The unemployment effects of labor regulation around the world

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Using data on 73 economies for the years 2000 to 2003, this paper empirically analyzes the effects of labor regulation on unemployment around the globe. According to the regression results, stricter regulation generally appears to increase unemployment. Tight hiring and firing rules and military conscription most clearly seem to have adverse effects. More centralized collective bargaining seems to increase female unemployment. The size of most effects appears to be substantial, particularly among young people. However, we do not find statistically significant effects of minimum wages or unemployment benefits. Our results are robust to variations in specification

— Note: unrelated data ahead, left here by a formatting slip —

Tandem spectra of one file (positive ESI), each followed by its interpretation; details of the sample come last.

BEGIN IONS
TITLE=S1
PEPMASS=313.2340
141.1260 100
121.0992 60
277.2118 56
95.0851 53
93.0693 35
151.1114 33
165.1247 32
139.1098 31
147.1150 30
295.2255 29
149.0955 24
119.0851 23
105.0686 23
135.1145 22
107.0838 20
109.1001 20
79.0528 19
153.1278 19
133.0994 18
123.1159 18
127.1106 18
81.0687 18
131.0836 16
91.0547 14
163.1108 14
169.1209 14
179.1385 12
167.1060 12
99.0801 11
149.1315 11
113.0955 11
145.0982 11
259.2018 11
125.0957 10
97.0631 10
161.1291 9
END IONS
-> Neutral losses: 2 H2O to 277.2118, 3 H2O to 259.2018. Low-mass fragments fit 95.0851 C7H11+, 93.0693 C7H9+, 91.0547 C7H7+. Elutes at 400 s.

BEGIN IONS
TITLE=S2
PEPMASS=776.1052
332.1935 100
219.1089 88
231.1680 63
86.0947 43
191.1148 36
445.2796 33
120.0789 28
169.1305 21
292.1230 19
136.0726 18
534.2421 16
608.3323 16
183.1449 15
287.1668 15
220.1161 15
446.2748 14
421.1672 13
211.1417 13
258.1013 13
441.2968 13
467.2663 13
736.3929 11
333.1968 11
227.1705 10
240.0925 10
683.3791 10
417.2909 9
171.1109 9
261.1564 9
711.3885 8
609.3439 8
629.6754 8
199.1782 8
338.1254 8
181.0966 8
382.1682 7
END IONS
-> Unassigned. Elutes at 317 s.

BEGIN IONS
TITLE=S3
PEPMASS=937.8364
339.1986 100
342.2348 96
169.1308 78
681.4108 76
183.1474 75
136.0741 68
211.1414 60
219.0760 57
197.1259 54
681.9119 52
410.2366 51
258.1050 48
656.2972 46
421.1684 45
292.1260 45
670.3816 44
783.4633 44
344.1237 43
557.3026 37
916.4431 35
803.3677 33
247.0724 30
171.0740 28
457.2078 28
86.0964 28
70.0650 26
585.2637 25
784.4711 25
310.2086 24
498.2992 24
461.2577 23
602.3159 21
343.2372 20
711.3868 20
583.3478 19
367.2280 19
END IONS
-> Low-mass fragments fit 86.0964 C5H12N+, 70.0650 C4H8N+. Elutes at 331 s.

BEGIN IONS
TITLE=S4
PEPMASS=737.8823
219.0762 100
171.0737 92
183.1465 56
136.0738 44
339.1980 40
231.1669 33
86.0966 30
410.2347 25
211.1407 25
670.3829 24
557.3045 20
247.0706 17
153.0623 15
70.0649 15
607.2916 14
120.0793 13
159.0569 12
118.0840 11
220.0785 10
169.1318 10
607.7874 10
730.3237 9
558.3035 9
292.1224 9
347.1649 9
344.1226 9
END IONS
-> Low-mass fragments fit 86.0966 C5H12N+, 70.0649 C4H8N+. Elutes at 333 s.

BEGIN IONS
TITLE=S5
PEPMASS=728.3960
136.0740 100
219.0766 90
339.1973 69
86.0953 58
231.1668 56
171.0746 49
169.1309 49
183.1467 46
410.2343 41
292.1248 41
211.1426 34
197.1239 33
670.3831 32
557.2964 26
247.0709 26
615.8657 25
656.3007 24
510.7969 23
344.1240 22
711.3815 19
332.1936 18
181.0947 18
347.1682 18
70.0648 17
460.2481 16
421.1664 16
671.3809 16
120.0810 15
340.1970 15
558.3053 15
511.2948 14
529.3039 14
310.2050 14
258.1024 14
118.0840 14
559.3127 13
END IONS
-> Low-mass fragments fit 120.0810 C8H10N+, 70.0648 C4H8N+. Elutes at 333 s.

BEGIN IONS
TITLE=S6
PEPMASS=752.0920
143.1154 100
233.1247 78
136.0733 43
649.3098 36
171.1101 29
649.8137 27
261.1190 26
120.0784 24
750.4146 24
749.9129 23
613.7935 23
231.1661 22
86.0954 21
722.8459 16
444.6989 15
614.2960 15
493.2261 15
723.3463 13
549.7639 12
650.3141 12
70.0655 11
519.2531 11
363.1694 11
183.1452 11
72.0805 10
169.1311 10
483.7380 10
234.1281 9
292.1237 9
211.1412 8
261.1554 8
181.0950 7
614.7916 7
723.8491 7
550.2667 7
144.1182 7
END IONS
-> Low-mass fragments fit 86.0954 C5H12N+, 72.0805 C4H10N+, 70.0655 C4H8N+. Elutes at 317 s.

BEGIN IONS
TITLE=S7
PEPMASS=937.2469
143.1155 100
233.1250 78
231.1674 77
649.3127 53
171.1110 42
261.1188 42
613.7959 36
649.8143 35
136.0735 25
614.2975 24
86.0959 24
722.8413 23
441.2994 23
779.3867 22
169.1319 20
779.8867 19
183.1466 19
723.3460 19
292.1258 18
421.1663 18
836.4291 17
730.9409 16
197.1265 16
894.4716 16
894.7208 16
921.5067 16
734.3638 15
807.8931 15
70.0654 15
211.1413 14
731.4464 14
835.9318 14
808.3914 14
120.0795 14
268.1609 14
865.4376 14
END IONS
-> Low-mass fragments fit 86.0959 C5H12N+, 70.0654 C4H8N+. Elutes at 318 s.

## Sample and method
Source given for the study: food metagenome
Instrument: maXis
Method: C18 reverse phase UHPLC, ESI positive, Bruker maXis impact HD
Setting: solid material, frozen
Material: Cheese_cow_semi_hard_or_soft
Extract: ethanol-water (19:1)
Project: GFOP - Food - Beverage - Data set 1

Original languageEnglish
Pages (from-to)76-90
Number of pages15
JournalJournal of Comparative Economics
Issue number1
Early online date14 Oct 2008
Publication statusPublished - Mar 2009


  • Collective bargaining
  • Unemployment benefits
  • Minimum wage
  • Hiring and firing regulation
  • Unemployment
  • Military conscription
  • Labor regulation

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